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Yankees 5, Red Sox 2

Gotham pity

It’s a sorry state as Yankees sweep Sox

Terry Francona takes the ball from rookie Daniel Bard, who surrendered back-to-back home runs in the eighth. Terry Francona takes the ball from rookie Daniel Bard, who surrendered back-to-back home runs in the eighth. (Ray Stubblebine/Reuters)
By Amalie Benjamin
Globe Staff / August 10, 2009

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NEW YORK - Yankee Stadium was still rocking over Johnny Damon’s tying home run in the eighth inning off fireballing reliever Daniel Bard when Mark Teixeira stepped in and sent the faithful over the edge by taking the Red Sox rookie deep to right to give the Yankees a 3-2 lead and effectively a four-game sweep.

Teixeira’s curtain call was the third of the evening. The third time the Yankees had celebrated a blow that left the Sox deflated, even as they continue to put on the same brave front they’ve worn for the last week. But the four-game sweep brought back stinging memories of the five-game debacle of 2006.

Bard’s two blown saves have bookended the Red Sox’ current six-game skid that has left them 6 1/2 games back in the American League East and tied with the Rangers for the wild card after last night’s 5-2 loss.

As David Ortiz asked himself and a crowd of reporters, “It can’t get no worse, right?’’

“We’re going to try,’’ Ortiz said. “We’re going to keep on playing. Nothing we can do but play.’’

The blast by Teixeira rendered moot Boston’s first offensive uprising in three games, a two-run homer by Victor Martinez that lifted the visitors for a moment. But the happiness was ephemeral. The Yankees’ four-run rally led to cries of “Sweep’’ from the 48,190 in the park.

Asked before the game about his recent declaration that the Yankees were a pretty good team feeling good about themselves, manager Terry Francona responded, “They’re still a pretty good team feeling better about themselves. They’re good. We recognize that. We’re real good. I also think, you recognize there’s a lot of ups and downs during the season. How you deal with those ups and downs really can define your season?

“This game will make you lose your hair . . . It’s just hard. One day you feel like you’re flying high, the next day you feel like you’re not very good. So if you don’t handle that, it can beat you up a little bit.’’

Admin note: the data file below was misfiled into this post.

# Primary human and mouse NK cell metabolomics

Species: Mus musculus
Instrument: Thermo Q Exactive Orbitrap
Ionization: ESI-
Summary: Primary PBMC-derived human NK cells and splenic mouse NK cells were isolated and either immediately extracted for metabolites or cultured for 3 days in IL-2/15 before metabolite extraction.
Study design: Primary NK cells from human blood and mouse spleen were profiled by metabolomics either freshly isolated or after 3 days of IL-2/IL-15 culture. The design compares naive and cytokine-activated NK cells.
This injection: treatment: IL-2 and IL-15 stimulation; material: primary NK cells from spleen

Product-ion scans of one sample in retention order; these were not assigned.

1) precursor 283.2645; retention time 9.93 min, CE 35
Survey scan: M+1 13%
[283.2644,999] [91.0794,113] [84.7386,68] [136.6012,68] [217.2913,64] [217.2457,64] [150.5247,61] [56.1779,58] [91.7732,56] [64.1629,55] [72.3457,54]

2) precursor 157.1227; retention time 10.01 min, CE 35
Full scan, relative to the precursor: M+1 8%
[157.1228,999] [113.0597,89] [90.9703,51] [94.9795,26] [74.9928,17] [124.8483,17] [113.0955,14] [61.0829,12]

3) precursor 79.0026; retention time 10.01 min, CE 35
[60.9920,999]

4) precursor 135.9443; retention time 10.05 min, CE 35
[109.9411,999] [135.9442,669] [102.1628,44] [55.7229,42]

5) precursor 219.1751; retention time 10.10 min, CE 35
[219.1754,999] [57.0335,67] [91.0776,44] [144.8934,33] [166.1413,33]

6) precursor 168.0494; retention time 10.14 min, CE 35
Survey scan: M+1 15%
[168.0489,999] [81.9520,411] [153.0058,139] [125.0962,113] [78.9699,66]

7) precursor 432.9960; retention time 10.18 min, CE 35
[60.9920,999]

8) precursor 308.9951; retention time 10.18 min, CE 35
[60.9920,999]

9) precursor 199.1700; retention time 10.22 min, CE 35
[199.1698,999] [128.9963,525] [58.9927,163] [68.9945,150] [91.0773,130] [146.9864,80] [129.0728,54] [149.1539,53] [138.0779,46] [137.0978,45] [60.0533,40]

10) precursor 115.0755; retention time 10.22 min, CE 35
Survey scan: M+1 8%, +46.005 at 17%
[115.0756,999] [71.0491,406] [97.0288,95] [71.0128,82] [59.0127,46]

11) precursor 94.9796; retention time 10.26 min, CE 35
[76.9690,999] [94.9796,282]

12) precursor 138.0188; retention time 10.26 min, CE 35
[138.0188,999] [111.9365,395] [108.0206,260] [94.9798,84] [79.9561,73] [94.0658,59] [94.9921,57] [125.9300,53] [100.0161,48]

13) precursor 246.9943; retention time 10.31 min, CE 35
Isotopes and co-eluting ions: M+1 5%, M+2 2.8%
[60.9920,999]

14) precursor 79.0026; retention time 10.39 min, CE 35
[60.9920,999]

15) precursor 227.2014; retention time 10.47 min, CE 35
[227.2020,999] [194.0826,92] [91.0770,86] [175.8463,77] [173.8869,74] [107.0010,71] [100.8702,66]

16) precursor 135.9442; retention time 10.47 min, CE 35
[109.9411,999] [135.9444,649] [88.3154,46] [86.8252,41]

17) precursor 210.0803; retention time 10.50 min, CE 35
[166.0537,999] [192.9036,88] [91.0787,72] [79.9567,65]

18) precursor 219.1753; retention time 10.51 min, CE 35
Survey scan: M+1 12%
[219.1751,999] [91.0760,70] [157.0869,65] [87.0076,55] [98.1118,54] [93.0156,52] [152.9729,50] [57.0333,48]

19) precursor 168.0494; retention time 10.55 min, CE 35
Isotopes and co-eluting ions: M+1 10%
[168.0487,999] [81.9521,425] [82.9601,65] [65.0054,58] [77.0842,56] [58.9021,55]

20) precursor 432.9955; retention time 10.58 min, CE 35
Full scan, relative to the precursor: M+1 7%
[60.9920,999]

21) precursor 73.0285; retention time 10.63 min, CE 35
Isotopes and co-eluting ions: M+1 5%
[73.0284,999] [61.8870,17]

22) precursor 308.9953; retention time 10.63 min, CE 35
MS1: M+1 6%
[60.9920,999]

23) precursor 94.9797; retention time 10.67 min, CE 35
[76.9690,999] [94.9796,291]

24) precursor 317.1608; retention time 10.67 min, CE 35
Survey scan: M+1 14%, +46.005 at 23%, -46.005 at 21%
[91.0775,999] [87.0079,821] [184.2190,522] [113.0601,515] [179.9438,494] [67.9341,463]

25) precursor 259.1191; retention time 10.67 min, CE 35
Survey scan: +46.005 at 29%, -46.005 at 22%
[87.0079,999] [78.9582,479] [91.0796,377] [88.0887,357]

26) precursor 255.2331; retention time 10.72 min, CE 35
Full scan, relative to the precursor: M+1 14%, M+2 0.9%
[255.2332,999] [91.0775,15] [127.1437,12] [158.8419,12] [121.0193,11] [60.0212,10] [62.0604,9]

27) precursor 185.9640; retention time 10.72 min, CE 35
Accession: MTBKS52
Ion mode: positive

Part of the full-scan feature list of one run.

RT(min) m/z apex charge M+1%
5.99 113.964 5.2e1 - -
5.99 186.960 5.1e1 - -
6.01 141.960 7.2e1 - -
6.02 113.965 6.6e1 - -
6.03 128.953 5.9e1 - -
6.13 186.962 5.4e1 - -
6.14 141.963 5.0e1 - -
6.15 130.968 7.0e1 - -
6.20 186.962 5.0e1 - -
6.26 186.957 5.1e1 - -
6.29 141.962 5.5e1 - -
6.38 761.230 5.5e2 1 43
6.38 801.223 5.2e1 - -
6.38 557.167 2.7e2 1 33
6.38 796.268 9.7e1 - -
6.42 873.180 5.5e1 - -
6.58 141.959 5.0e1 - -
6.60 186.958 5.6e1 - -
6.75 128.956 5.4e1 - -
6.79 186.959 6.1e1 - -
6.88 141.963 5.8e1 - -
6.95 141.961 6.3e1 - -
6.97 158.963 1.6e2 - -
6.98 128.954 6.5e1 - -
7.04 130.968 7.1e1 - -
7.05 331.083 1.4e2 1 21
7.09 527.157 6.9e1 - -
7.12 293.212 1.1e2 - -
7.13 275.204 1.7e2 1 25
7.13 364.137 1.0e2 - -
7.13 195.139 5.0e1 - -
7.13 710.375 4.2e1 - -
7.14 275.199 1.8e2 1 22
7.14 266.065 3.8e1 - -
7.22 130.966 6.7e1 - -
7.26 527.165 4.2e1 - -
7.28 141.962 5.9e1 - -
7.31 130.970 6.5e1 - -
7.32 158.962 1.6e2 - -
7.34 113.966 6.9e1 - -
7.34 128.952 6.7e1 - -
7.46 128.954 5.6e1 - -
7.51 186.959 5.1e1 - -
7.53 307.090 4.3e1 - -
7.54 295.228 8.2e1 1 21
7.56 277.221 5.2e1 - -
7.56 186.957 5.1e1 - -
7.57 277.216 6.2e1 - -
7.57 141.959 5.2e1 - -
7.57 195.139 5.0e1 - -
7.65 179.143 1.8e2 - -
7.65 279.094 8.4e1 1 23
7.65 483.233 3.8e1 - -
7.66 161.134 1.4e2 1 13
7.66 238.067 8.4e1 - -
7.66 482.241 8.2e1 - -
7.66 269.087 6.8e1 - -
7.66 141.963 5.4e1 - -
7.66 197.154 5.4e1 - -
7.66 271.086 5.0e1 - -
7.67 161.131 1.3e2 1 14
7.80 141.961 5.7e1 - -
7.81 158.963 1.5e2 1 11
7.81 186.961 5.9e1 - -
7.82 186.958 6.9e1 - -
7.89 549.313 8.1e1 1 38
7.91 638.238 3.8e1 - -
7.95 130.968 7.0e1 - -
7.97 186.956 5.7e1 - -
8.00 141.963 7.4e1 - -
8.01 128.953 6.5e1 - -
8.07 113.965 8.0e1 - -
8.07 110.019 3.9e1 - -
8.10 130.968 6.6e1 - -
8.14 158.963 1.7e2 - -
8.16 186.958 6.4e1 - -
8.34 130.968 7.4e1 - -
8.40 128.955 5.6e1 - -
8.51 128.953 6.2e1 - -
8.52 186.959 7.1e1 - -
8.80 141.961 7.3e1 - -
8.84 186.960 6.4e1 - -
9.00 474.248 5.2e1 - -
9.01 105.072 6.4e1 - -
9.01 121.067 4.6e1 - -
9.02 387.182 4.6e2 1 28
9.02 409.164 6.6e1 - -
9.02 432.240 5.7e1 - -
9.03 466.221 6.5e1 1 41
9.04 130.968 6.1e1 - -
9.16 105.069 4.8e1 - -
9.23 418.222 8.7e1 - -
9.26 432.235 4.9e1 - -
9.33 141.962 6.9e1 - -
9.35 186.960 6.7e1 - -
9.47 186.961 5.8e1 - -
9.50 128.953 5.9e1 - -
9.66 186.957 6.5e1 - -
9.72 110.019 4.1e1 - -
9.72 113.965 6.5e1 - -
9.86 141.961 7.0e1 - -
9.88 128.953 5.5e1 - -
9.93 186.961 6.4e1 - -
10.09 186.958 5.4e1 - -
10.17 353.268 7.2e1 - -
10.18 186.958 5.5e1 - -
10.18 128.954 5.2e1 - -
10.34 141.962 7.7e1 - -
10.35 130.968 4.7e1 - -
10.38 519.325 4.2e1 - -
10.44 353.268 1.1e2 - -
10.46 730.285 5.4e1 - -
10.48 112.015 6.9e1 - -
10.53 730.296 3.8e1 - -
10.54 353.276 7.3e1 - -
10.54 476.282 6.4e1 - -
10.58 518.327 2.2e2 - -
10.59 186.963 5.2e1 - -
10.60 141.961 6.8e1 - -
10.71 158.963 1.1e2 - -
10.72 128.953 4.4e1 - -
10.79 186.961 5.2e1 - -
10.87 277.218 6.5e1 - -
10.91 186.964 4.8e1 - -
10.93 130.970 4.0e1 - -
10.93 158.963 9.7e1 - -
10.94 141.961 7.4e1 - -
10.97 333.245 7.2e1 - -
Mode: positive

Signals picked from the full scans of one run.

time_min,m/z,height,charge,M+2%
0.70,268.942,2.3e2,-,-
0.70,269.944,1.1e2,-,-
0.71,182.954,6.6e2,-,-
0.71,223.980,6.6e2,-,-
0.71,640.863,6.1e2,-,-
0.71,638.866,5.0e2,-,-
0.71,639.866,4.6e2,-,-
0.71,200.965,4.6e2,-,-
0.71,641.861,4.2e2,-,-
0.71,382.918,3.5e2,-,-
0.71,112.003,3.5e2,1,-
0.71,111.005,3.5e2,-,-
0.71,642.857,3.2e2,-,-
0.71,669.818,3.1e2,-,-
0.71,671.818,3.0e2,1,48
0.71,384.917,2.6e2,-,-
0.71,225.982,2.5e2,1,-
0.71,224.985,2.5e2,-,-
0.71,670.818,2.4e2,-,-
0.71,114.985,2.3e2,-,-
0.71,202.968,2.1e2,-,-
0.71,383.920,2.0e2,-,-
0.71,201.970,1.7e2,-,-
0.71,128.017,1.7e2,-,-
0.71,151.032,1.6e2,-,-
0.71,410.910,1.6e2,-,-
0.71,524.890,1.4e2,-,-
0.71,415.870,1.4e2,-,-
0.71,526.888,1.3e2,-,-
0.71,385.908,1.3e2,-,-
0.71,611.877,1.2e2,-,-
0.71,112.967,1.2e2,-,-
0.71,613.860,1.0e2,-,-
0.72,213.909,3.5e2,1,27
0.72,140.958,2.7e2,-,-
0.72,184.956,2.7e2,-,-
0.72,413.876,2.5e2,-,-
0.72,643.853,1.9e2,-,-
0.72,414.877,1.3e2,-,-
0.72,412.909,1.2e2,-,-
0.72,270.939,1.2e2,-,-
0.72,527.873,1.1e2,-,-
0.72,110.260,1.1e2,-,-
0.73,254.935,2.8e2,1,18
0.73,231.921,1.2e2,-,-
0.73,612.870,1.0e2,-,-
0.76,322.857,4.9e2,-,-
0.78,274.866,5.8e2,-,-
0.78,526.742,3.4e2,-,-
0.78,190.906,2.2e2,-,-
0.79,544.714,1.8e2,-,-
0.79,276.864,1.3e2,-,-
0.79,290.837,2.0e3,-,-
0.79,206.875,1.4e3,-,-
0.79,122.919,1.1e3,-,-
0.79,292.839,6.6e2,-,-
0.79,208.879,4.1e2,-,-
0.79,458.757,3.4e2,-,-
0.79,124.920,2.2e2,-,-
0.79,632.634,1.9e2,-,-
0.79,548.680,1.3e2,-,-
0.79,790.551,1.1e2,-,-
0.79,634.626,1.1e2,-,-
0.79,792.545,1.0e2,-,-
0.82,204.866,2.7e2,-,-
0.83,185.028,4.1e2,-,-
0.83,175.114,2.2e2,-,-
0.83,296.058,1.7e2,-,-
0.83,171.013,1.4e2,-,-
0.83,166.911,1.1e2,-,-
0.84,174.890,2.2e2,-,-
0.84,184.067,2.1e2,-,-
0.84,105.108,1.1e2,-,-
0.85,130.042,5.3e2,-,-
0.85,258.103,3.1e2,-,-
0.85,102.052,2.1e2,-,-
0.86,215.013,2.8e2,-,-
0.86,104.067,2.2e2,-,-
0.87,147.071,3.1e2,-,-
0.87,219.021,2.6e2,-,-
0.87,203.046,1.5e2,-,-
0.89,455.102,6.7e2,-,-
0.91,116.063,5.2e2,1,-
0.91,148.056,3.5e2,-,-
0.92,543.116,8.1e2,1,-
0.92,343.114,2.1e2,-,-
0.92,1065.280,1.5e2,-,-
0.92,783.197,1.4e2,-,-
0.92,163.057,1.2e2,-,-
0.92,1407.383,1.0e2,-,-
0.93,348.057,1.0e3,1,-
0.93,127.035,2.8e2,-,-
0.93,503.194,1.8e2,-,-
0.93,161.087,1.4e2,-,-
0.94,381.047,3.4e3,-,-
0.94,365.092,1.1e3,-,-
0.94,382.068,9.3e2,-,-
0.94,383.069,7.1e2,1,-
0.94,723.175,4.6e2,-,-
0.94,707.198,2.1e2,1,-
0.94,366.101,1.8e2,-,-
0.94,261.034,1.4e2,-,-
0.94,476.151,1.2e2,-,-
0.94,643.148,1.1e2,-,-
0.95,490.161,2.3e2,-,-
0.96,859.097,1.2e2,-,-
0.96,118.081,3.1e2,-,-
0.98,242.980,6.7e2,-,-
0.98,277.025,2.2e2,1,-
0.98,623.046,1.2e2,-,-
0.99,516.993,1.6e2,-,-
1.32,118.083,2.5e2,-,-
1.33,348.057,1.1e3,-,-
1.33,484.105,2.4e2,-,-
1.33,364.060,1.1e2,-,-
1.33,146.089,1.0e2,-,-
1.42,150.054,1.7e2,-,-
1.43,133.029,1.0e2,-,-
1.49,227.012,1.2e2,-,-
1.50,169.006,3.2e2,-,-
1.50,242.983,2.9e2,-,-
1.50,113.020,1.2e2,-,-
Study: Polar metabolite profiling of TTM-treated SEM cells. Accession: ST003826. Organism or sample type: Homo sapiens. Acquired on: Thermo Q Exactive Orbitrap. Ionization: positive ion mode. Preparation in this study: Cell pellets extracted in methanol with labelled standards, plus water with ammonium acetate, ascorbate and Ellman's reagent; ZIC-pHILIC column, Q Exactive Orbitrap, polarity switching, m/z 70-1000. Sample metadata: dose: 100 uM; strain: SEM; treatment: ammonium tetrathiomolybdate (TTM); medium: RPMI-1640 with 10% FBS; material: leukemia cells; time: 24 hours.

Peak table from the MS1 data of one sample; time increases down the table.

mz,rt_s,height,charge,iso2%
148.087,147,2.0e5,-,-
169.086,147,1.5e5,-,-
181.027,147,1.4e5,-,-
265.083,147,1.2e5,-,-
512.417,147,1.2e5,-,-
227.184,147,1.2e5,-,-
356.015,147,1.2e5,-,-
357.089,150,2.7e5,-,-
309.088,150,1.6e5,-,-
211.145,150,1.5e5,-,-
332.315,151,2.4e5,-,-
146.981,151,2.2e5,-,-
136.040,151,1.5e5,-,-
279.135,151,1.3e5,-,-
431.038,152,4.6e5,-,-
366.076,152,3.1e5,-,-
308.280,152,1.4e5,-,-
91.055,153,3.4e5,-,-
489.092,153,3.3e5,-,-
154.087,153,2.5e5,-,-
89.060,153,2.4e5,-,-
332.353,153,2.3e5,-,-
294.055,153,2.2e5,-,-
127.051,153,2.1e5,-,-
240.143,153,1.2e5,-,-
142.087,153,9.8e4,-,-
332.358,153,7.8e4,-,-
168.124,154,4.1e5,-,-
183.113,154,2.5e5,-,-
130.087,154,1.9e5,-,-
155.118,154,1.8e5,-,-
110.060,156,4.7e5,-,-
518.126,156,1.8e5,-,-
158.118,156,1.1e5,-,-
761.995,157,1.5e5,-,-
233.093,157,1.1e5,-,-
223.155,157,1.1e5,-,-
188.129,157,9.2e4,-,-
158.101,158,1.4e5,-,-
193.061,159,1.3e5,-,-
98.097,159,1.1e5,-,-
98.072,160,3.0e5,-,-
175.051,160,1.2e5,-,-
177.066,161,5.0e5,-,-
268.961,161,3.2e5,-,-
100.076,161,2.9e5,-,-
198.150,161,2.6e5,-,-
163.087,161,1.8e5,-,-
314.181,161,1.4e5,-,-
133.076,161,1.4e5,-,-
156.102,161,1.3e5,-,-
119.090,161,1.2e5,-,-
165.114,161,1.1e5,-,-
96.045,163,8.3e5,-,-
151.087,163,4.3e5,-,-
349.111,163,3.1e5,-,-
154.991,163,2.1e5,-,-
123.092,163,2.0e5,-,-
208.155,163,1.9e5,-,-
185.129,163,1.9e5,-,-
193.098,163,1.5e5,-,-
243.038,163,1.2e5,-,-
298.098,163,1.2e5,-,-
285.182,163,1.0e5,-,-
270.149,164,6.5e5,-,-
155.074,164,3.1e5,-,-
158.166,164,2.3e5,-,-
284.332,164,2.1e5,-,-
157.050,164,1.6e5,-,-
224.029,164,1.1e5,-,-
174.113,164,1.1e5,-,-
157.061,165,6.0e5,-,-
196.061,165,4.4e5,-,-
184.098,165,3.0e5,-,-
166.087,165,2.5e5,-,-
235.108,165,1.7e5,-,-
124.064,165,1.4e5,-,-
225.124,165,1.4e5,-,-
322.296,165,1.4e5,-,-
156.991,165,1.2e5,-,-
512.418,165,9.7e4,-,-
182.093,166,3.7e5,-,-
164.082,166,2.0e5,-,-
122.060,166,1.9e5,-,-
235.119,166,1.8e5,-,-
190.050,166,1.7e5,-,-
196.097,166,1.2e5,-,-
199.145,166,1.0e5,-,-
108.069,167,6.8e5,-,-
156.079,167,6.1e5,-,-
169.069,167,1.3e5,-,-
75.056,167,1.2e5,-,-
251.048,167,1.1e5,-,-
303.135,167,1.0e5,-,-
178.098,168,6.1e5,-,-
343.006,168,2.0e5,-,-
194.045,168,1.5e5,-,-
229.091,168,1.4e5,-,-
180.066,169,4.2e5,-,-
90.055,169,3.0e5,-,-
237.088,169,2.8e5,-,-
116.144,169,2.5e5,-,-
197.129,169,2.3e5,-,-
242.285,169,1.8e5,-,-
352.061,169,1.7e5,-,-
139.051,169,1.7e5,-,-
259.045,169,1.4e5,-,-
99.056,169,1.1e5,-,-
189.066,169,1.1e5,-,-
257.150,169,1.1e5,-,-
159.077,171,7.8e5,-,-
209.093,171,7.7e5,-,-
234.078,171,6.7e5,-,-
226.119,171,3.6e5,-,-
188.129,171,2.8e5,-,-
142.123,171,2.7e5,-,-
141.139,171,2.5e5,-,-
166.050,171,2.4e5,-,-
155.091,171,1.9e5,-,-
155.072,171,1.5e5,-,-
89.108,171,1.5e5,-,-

Francona had little to add after the game. The feeling was much the same, a perhaps forced positivity that said not all was lost. Not the division, not their pride, not an offense that continues to struggle. Ortiz was frank when asked if it was too early to focus on the wild card. “Not really,’’ he said.

Yet Ortiz’s message to the fans was, “Stay positive. Things gonna change.’’ It was hard to know if he was talking to the faithful or to himself.

“We’re fine,’’ Dustin Pedroia said. “We’ve got 50-something games left. The season doesn’t make six games. Tampa beat up on us, and now the Yankees did. We’ll go home . . . and try to find a way to score.’’

During a stretch when even the lowly Nationals are winning - eight straight, in fact - the Sox offense could be mistaken for a far more woebegone franchise. While Andy Pettitte did a fine job keeping the Sox at bay, it was the third straight anemic game for the Sox in which getting a runner to third was an achievement.

There was disbelief in every strikeout, frustration in every fly ball. A team that added one of the game’s better hitters at the trading deadline could simply do nothing, even as Jon Lester did everything in his power to keep the Yankees down. He let up for a moment, a pitch that Alex Rodriguez deposited over the center-field fence to lead off the seventh, marking the first time in 63 2/3 innings Lester had allowed a home run.

And then came Martinez. With Pedroia on first, Martinez did what he had been brought to Boston to do. He smashed a ball deep to left off Phil Coke, giving Boston its first run since Thursday, and a 2-1 lead. When Pedroia crossed the plate, it snapped a 31-inning scoreless streak, the longest such streak for the Sox since one of 34 innings back in 1974.

“I think guys were trying too hard,’’ Pedroia said. “I was. I’m not going to lie about it. I want to score runs more than anybody in the world. There’s not a guy in the world that wants to score more runs more than the other team than me. It’s tough when you don’t score. We will.’’

“You look at this offense on paper and we’re supposed to put up runs,’’ Lester said. “But it’s just a long season. Stuff like this happens.’’

The team has suffered that way lately. Not only has the roster been evolving day-by-day with 15 players rotating through six roster spots over the course of the 10-day road trip, with injuries and cuts mounting, but the team has had to endure the mental beatdown of that losing streak, of the Ortiz steroid saga, of simply playing a series in New York.

The road trip ended last night, with the Sox returning home for a four-game set with the Tigers.

“It hasn’t been easy,’’ Lester said. “You show up to the ballpark every day to win baseball games, and we’re not doing that right now. I wish I could say that we’ve been playing bad baseball or giving them the game and we’re not doing that. We’re playing hard. We’re playing the game the right way, and we’re fighting till the last out. If this team continues to do that, I think we’re going to turn around and win more than we lose.’’

Amalie Benjamin can be reached at abenjamin@globe.com.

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